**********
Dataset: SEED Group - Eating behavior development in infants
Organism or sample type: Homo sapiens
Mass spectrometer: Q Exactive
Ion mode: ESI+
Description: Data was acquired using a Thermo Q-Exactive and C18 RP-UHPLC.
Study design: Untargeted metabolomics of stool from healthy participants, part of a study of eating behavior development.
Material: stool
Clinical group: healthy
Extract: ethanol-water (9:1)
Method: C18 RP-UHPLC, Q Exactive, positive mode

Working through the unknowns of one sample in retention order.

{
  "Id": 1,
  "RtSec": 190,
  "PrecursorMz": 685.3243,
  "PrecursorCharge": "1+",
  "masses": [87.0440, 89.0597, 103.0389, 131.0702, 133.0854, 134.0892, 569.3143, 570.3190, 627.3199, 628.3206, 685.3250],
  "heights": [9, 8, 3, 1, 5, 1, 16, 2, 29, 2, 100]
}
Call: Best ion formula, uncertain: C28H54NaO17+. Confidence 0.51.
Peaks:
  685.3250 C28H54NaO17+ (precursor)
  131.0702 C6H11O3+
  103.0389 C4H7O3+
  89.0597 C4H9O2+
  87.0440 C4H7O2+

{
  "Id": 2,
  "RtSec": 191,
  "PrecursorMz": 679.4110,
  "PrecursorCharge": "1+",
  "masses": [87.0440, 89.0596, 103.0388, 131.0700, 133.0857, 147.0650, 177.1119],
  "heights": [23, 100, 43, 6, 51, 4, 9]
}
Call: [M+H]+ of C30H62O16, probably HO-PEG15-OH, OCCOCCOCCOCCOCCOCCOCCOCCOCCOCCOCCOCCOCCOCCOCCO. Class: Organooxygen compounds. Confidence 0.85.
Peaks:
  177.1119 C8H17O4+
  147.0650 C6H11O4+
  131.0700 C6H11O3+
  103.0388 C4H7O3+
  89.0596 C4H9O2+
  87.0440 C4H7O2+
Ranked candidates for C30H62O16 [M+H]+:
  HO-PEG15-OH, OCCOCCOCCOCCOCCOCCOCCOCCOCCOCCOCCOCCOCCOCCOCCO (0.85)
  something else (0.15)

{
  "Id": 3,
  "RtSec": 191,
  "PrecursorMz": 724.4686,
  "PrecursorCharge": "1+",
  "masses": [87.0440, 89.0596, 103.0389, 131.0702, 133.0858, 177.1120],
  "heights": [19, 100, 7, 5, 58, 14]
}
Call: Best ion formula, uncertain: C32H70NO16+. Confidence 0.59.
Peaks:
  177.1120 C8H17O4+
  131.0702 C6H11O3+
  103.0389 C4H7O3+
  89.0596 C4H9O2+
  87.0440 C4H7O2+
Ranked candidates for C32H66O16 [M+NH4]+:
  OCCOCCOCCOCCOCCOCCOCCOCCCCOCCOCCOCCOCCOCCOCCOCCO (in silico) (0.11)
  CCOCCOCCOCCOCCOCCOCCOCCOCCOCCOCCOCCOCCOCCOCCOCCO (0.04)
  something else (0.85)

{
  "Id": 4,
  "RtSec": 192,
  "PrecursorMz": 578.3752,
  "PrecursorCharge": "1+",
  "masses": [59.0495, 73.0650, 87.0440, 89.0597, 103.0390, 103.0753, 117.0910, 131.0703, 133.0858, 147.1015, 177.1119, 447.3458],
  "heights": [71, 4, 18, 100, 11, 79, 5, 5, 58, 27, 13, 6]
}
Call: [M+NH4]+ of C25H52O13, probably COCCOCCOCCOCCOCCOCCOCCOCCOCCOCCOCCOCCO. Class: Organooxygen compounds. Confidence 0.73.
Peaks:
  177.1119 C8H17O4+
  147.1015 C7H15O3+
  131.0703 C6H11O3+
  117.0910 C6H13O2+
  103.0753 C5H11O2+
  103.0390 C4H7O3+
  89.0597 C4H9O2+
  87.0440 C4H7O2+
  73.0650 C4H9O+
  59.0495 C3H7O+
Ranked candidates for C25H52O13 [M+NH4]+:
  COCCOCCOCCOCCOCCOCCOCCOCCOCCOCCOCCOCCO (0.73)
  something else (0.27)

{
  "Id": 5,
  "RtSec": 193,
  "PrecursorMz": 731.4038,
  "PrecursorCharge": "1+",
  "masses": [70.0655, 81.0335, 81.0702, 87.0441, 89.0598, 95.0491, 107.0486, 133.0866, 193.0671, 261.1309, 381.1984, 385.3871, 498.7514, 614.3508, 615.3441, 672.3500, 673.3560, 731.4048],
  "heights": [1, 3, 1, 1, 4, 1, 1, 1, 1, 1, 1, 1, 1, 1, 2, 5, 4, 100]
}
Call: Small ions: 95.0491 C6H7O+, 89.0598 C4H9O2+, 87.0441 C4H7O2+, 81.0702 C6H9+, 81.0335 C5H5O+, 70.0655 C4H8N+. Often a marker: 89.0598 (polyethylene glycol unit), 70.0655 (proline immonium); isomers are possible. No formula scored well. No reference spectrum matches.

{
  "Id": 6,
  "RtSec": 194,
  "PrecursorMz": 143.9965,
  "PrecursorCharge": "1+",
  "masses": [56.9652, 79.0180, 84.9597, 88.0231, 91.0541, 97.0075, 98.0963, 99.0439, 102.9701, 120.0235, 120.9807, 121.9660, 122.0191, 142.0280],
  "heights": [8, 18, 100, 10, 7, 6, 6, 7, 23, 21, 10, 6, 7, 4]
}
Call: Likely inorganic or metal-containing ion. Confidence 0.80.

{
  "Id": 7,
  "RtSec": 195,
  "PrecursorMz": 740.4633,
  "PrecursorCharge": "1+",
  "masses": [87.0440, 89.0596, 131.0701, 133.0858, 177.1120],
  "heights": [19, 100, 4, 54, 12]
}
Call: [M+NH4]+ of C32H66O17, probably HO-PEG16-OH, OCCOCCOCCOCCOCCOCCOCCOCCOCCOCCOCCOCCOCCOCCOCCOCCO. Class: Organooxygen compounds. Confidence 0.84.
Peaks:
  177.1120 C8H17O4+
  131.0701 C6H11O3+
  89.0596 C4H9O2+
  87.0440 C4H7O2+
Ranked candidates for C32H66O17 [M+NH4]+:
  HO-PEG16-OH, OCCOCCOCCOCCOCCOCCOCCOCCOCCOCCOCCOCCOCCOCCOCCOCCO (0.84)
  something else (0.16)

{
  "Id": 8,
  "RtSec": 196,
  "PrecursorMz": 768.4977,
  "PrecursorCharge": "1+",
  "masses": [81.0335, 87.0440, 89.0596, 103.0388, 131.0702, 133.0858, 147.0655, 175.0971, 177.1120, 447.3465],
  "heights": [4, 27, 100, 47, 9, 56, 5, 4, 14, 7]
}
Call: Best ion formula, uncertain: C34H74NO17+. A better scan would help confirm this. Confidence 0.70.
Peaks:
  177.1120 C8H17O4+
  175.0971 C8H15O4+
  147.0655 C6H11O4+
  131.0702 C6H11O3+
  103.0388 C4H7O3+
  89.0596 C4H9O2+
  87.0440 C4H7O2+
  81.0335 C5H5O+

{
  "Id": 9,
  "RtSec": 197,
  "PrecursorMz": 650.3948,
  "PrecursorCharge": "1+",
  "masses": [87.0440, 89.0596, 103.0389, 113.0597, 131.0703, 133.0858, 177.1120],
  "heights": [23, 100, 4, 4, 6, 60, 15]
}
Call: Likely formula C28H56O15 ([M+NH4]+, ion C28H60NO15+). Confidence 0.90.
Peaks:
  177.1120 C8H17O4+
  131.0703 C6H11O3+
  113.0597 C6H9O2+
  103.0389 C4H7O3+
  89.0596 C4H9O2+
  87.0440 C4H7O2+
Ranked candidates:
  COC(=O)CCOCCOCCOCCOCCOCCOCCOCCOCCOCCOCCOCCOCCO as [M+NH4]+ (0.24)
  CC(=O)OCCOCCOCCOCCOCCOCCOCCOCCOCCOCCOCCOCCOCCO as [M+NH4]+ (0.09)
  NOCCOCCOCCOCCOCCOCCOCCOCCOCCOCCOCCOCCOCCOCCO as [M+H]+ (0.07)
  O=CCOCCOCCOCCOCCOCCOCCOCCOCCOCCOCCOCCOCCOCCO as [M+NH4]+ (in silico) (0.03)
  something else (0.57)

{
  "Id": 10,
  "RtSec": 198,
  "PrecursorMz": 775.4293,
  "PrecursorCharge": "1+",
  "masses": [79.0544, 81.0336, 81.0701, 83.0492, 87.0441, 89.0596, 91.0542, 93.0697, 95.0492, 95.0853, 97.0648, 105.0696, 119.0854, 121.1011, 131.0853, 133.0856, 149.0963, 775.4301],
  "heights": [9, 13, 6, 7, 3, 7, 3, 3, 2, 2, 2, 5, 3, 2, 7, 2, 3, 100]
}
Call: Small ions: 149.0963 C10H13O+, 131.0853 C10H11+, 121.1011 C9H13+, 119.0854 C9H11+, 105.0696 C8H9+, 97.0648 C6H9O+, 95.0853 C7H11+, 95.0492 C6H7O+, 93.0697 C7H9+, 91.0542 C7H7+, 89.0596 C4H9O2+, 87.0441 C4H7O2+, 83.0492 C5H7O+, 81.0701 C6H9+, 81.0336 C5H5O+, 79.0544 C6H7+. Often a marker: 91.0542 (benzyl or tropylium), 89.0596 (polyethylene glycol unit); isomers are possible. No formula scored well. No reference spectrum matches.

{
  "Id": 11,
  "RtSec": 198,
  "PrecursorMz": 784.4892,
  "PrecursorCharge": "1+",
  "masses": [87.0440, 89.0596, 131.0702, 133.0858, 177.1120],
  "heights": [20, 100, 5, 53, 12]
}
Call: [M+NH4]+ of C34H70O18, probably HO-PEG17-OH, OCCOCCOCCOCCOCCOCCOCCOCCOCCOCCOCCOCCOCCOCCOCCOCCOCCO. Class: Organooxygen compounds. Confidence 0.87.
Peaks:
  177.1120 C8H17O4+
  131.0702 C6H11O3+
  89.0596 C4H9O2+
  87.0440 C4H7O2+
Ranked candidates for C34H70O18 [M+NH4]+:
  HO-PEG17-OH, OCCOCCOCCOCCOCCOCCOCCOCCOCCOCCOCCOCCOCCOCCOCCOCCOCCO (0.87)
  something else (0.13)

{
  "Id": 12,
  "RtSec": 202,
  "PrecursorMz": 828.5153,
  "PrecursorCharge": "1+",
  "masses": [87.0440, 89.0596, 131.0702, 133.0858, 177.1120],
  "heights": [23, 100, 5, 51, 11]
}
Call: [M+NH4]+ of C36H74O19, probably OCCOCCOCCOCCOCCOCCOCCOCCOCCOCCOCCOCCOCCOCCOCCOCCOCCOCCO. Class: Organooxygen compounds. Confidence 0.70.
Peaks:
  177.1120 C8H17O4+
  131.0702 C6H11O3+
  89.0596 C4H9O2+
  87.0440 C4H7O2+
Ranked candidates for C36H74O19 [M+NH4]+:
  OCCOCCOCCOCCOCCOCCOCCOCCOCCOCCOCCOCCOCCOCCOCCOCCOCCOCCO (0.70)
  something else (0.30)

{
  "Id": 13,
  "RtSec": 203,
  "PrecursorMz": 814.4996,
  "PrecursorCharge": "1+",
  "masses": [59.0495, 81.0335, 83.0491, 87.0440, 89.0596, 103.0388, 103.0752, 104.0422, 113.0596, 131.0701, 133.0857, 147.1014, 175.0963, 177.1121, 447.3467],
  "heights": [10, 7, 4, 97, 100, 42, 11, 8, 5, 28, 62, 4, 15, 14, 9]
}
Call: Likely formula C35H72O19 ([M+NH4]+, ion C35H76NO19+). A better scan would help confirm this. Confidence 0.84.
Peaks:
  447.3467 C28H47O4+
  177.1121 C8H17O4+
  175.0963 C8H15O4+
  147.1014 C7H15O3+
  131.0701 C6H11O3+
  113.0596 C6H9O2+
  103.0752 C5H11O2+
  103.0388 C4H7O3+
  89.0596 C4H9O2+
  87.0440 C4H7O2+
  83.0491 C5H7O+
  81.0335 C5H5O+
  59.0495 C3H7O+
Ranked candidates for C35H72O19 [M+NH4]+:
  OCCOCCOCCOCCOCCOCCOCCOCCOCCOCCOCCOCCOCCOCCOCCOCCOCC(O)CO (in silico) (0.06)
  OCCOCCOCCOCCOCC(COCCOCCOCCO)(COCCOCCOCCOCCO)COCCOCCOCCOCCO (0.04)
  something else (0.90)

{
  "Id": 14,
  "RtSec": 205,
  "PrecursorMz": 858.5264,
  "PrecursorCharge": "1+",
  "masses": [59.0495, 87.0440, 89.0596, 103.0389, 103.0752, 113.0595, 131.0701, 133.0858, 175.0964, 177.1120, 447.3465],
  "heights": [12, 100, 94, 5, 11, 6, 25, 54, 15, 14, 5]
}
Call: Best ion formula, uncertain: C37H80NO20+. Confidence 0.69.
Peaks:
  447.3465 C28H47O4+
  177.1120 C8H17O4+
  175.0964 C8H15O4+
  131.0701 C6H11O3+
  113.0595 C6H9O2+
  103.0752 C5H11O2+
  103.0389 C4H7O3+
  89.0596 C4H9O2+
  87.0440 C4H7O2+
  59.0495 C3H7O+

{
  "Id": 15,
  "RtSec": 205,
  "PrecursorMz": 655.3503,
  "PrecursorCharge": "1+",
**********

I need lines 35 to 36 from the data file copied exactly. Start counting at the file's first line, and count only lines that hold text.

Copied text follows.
Call: [M+H]+ of C30H62O16, probably HO-PEG15-OH, OCCOCCOCCOCCOCCOCCOCCOCCOCCOCCOCCOCCOCCOCCOCCO. Class: Organooxygen compounds. Confidence 0.85.
Peaks: